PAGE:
Faces of Clingendael: Moneera Yassien
22 Feb 2024 - 12:00
Source: @Clingendael

Who are our hard-working researchers and trainers and what drives them? You might have seen them in the media, explaining geopolitical topics or putting them on the agenda. We offer you a peek behind the scenes in our new series Faces of Clingendael. Today with researcher Moneera Yassien.

What is your role? 

I work as a Junior Researcher. My role is very dynamic and diverse, although I keep a primary focus on the Horn of Africa. I’m looking at the relationship between business and peace, examining how private sector developments contribute to stability. We consider the Horn of Africa not as isolated, but as part of the geopolitical and economic developments in other regions like the Sahel and the Middle East. I use data and digital tools to understand intersections between the private sector and peace efforts, and to uncover the underlying factors leading to conflict in the region.

What motivates you to do this job?

As someone who grew up and lived her whole life in Sudan, I have gained a deep understanding of the Horn of Africa. Nevertheless, I recognise that there is always more to learn about this volatile region. My strong connection to the region fuels this desire. My ultimate goal is to make a positive impact and improve living standards. Having witnessed disparities up close myself, this serves as a powerful motivation for me to engage in this work, because I acknowledge the privileges I have been fortunate to have.

Do you have interests outside of work?

I have a passion for handcrafting and engaging in do-it-yourself activities, such as renovating my house and organising my living space in various styles. Recently, I have also developed a newfound love for running, something that previously disliked. Since living in the Netherlands, where I noticed a culture of people running outdoors, it has become something I really started to enjoy.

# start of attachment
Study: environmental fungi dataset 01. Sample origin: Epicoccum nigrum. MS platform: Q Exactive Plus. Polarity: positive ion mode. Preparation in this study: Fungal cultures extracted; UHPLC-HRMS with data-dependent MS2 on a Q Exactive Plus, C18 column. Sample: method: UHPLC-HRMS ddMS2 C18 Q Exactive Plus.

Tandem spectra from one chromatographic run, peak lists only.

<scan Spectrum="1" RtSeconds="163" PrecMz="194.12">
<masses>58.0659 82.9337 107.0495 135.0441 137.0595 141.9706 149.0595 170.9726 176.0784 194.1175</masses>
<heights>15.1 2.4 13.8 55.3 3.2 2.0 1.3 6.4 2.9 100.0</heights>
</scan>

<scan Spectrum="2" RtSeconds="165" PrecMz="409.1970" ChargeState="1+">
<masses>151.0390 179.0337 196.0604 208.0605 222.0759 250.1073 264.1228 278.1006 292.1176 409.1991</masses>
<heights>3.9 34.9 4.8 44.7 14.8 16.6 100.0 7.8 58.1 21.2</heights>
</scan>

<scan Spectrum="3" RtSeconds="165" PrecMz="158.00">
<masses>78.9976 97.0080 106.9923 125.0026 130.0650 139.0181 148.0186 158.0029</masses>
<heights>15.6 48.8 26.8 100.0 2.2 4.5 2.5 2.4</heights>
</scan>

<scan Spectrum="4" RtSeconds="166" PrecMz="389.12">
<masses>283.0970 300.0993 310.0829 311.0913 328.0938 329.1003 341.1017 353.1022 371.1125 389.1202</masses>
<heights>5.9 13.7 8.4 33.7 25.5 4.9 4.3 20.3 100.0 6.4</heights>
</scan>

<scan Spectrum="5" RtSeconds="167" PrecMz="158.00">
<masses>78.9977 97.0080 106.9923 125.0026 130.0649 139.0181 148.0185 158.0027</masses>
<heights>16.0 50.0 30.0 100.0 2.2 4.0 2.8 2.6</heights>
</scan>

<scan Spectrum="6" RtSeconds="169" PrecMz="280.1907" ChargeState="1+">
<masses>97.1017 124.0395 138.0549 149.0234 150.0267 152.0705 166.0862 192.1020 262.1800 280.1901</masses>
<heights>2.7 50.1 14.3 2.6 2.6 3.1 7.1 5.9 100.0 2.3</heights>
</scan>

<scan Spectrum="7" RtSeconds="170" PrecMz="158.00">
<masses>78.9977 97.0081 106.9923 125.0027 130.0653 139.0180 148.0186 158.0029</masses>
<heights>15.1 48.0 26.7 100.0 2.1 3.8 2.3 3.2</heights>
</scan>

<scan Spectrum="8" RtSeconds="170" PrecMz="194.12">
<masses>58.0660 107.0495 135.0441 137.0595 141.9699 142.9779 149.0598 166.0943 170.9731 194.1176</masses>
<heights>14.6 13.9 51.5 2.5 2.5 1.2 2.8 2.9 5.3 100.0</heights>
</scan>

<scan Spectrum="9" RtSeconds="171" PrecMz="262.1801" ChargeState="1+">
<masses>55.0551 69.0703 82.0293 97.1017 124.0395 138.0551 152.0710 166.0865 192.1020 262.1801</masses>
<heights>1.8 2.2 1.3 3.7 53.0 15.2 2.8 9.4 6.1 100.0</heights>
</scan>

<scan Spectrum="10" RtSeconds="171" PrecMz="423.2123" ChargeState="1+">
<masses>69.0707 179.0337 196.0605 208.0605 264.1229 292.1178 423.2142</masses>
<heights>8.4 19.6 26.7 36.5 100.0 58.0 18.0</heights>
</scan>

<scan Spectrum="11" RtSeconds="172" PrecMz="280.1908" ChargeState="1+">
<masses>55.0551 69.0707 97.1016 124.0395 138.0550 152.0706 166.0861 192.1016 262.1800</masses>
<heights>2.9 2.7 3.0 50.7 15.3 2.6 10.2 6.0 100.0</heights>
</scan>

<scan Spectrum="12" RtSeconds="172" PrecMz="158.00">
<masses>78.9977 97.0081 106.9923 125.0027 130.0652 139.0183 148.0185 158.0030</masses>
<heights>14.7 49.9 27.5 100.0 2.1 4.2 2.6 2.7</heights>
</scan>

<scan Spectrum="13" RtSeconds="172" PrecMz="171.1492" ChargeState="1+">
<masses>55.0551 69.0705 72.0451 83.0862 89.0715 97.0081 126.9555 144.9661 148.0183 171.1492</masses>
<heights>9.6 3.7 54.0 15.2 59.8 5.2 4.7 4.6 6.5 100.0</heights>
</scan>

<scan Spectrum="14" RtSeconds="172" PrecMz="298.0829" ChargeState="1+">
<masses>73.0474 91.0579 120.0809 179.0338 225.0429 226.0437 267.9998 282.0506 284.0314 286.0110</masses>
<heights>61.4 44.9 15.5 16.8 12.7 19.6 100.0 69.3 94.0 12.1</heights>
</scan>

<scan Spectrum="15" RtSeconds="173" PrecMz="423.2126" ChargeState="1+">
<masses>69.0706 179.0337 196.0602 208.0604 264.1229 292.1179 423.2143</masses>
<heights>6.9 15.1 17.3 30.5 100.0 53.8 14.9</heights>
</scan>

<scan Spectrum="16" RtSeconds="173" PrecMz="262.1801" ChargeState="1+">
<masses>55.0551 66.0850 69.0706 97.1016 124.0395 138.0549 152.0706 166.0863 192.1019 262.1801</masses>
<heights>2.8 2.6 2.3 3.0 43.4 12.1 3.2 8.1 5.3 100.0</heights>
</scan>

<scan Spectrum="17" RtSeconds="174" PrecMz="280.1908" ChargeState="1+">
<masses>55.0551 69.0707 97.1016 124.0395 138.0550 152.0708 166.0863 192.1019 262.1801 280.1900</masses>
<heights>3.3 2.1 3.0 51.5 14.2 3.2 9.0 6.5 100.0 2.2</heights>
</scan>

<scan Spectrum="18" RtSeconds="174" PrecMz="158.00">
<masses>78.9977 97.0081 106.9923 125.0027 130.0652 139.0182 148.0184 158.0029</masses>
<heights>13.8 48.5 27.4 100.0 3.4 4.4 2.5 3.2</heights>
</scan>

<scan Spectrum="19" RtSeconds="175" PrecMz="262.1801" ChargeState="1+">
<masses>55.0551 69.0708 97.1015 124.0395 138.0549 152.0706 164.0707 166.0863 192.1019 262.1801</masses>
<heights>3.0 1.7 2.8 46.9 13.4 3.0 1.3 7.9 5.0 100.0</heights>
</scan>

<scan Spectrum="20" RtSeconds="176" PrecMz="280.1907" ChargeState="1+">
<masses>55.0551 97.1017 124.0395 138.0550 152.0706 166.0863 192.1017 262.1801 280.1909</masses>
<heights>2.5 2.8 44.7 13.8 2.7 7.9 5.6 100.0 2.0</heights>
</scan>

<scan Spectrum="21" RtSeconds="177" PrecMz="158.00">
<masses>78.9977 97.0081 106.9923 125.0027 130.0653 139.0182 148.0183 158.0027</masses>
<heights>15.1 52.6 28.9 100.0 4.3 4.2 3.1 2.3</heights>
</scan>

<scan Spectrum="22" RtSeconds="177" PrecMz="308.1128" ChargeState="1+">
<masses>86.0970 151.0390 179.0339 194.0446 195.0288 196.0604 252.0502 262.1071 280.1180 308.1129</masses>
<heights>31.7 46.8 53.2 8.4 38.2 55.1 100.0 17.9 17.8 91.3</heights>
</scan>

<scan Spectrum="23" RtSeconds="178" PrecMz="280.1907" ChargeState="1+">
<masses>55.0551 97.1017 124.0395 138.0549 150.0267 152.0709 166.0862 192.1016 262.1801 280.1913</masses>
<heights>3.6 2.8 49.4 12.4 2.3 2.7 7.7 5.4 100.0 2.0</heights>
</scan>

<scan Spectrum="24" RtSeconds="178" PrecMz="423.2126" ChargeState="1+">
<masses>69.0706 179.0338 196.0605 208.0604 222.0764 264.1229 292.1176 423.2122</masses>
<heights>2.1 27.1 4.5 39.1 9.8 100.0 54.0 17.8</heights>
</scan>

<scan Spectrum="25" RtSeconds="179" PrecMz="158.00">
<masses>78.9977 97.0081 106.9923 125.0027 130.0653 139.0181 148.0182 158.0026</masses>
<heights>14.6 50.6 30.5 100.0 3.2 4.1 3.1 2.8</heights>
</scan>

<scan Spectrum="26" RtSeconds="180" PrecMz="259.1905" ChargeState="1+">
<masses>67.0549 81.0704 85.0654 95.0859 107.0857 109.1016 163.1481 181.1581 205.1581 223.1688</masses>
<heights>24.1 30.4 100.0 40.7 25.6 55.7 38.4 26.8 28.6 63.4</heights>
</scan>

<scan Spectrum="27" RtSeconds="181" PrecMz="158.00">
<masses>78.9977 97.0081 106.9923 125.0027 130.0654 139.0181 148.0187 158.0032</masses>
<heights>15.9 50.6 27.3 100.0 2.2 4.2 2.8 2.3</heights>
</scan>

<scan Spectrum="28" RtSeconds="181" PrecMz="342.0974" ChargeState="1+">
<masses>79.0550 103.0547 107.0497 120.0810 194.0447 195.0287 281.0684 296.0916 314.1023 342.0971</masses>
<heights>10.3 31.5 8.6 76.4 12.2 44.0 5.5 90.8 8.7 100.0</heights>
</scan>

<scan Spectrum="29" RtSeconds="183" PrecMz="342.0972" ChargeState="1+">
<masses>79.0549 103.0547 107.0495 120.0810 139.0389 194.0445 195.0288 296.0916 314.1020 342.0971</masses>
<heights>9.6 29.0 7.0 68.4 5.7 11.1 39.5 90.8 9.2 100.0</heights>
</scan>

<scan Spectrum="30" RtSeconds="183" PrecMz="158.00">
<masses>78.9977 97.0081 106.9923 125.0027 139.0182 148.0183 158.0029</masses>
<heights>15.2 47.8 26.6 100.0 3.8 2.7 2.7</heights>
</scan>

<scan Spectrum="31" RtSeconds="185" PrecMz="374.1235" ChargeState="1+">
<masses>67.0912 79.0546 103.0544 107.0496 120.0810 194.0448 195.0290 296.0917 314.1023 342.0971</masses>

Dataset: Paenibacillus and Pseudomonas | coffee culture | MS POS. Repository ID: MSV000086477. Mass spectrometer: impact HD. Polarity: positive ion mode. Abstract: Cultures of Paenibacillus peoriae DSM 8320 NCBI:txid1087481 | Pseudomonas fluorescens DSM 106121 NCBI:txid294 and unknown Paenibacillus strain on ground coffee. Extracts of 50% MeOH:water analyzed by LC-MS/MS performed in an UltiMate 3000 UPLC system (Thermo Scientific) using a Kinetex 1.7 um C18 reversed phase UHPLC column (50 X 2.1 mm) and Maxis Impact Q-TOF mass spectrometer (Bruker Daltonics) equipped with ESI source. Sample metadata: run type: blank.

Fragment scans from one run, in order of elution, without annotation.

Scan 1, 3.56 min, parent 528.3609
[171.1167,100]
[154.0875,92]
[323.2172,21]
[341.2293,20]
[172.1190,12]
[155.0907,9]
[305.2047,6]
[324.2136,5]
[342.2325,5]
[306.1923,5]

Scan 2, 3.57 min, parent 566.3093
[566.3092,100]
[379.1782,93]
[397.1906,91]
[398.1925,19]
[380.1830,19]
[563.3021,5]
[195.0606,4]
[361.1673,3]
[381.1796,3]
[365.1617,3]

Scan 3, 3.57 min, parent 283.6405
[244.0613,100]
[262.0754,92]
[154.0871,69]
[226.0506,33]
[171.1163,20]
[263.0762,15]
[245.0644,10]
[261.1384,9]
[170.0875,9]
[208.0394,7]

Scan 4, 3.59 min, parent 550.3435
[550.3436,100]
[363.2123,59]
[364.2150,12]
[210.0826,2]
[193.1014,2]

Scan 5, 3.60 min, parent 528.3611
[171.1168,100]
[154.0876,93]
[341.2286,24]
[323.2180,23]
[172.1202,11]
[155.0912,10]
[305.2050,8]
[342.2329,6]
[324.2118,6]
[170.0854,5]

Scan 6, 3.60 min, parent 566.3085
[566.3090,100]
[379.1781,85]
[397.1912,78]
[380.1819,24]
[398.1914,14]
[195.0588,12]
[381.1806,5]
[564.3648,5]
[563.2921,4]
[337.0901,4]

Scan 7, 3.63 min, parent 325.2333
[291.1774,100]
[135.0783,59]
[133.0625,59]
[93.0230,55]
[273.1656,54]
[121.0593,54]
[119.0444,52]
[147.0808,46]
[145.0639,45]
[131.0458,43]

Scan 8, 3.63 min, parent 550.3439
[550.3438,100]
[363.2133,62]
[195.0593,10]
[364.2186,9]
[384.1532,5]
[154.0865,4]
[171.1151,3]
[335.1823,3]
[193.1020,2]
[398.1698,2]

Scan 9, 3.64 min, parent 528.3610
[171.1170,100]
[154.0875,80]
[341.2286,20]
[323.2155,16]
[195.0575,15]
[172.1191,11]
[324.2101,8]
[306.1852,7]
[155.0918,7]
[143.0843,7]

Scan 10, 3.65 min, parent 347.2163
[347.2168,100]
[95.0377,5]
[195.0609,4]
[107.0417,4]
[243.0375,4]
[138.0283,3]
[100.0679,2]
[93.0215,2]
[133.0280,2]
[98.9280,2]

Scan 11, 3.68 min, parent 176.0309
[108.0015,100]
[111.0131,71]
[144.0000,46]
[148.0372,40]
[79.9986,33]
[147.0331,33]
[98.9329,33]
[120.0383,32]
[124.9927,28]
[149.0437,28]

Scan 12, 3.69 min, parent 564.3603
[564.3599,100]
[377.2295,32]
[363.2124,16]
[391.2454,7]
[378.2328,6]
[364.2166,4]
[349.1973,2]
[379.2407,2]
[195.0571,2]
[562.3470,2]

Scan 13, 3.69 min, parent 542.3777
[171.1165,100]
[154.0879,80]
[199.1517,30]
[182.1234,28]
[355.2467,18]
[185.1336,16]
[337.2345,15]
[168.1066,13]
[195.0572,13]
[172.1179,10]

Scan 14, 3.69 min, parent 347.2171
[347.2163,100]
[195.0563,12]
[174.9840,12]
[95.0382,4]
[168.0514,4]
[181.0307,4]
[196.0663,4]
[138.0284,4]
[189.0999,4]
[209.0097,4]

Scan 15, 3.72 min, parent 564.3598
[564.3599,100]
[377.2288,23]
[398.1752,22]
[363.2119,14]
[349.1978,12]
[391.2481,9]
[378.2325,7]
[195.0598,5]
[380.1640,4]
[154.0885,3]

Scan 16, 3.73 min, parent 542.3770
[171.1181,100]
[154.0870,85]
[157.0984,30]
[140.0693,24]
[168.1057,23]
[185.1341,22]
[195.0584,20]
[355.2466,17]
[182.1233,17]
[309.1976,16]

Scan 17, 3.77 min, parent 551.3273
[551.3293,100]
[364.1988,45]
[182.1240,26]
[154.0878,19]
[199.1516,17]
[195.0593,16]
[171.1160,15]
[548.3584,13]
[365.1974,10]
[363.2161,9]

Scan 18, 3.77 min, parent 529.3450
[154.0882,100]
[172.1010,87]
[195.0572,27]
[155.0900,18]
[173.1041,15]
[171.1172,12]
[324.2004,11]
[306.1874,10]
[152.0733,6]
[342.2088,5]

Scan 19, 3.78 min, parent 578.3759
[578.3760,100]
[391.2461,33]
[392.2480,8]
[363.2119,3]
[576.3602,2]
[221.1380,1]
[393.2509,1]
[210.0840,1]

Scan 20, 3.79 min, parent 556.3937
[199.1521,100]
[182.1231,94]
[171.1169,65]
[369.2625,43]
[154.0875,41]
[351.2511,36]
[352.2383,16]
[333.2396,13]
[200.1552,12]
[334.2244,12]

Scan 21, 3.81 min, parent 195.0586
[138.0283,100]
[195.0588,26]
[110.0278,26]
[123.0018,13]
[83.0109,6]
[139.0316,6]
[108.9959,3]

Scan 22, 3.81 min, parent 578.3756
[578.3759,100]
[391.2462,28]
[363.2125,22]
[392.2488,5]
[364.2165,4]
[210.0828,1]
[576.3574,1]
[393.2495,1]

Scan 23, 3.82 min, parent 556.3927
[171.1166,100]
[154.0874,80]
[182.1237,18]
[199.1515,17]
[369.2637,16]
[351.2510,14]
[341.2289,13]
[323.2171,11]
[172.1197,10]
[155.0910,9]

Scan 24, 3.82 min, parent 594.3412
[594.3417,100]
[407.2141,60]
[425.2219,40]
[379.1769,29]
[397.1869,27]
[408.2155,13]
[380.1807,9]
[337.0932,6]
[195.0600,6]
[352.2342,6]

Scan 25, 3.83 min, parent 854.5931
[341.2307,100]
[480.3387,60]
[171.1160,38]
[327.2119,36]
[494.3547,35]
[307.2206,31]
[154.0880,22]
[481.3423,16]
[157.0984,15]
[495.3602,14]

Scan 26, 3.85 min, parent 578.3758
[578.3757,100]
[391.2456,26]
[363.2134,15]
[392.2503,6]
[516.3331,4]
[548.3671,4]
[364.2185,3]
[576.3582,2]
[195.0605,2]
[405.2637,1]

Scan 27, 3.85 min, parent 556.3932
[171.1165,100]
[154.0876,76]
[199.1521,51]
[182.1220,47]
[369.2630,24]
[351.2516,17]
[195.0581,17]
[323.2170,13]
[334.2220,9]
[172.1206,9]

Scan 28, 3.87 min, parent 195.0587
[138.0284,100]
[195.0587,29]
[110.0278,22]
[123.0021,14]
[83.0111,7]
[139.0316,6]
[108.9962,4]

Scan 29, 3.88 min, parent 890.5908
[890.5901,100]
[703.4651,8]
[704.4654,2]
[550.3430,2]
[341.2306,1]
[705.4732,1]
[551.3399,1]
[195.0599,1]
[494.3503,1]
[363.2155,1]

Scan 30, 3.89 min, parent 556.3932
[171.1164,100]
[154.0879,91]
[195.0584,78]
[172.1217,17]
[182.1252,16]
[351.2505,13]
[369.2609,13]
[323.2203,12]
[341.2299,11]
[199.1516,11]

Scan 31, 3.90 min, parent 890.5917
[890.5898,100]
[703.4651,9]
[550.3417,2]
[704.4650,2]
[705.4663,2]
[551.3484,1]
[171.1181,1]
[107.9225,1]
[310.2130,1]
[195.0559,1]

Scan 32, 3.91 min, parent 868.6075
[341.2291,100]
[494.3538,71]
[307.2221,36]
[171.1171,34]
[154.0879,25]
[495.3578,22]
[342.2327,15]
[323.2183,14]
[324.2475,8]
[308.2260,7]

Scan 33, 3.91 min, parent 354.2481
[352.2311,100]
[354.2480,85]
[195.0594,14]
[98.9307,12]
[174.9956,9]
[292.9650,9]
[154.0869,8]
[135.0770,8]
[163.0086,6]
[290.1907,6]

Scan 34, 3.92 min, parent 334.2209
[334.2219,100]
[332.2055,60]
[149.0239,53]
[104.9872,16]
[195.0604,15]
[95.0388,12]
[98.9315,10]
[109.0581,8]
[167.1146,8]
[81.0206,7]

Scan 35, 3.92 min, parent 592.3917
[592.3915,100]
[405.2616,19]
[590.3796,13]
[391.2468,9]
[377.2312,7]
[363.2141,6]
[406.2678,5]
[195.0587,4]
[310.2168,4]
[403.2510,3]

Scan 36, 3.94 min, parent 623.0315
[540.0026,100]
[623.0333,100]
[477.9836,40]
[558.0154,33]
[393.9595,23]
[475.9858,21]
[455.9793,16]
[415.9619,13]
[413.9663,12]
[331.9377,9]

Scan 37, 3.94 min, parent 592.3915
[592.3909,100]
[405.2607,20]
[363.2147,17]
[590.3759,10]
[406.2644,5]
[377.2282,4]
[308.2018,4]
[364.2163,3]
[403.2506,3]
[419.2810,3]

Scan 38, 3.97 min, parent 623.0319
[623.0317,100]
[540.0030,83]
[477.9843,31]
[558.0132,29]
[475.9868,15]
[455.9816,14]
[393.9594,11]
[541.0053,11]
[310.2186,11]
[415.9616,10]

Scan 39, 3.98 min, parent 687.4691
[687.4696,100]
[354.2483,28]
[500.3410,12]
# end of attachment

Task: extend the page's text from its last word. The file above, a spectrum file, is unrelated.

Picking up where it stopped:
What advice would you give to people aspiring to work in your field?

I used to work in the ‘field’ in Djibouti, implementing projects and doing a lot of practical work. This often left me feeling frustrated, because the rigid procedures often left little room for innovative ideas. That’s why I transitioned to research. If you are looking for an opportunity to influence policy and have meaningful impact on the region, I recommend making this choice as well. Results are not always immediate, so you also need to be patient. Once you have a great research job, challenge yourself to formulate the recommendations you want to make in such a way that you can not only convince policymakers, but also inform a wide audience. 

Hans Wurzer, our previous guest is this series, left this question for you: Looking back at her research: what was something from Moneera’s research that blew her hair back? Something she totally did not suspect, but provided for her a new understanding.

I am always amazed by how much there is still to learn and discover about this diverse area. Take for instance the ongoing conflict in Somalia - it is incredibly complex, with so many layers I had not even realised existed. Uncovering these new dimensions of developments is both astonishing and humbling. That’s why I try to always stay updated on every development, whether it is through social media or other channels. This underscores the fact that being a researcher is an ongoing occupation, one that demands continuous learning and engagement, also beyond working hours.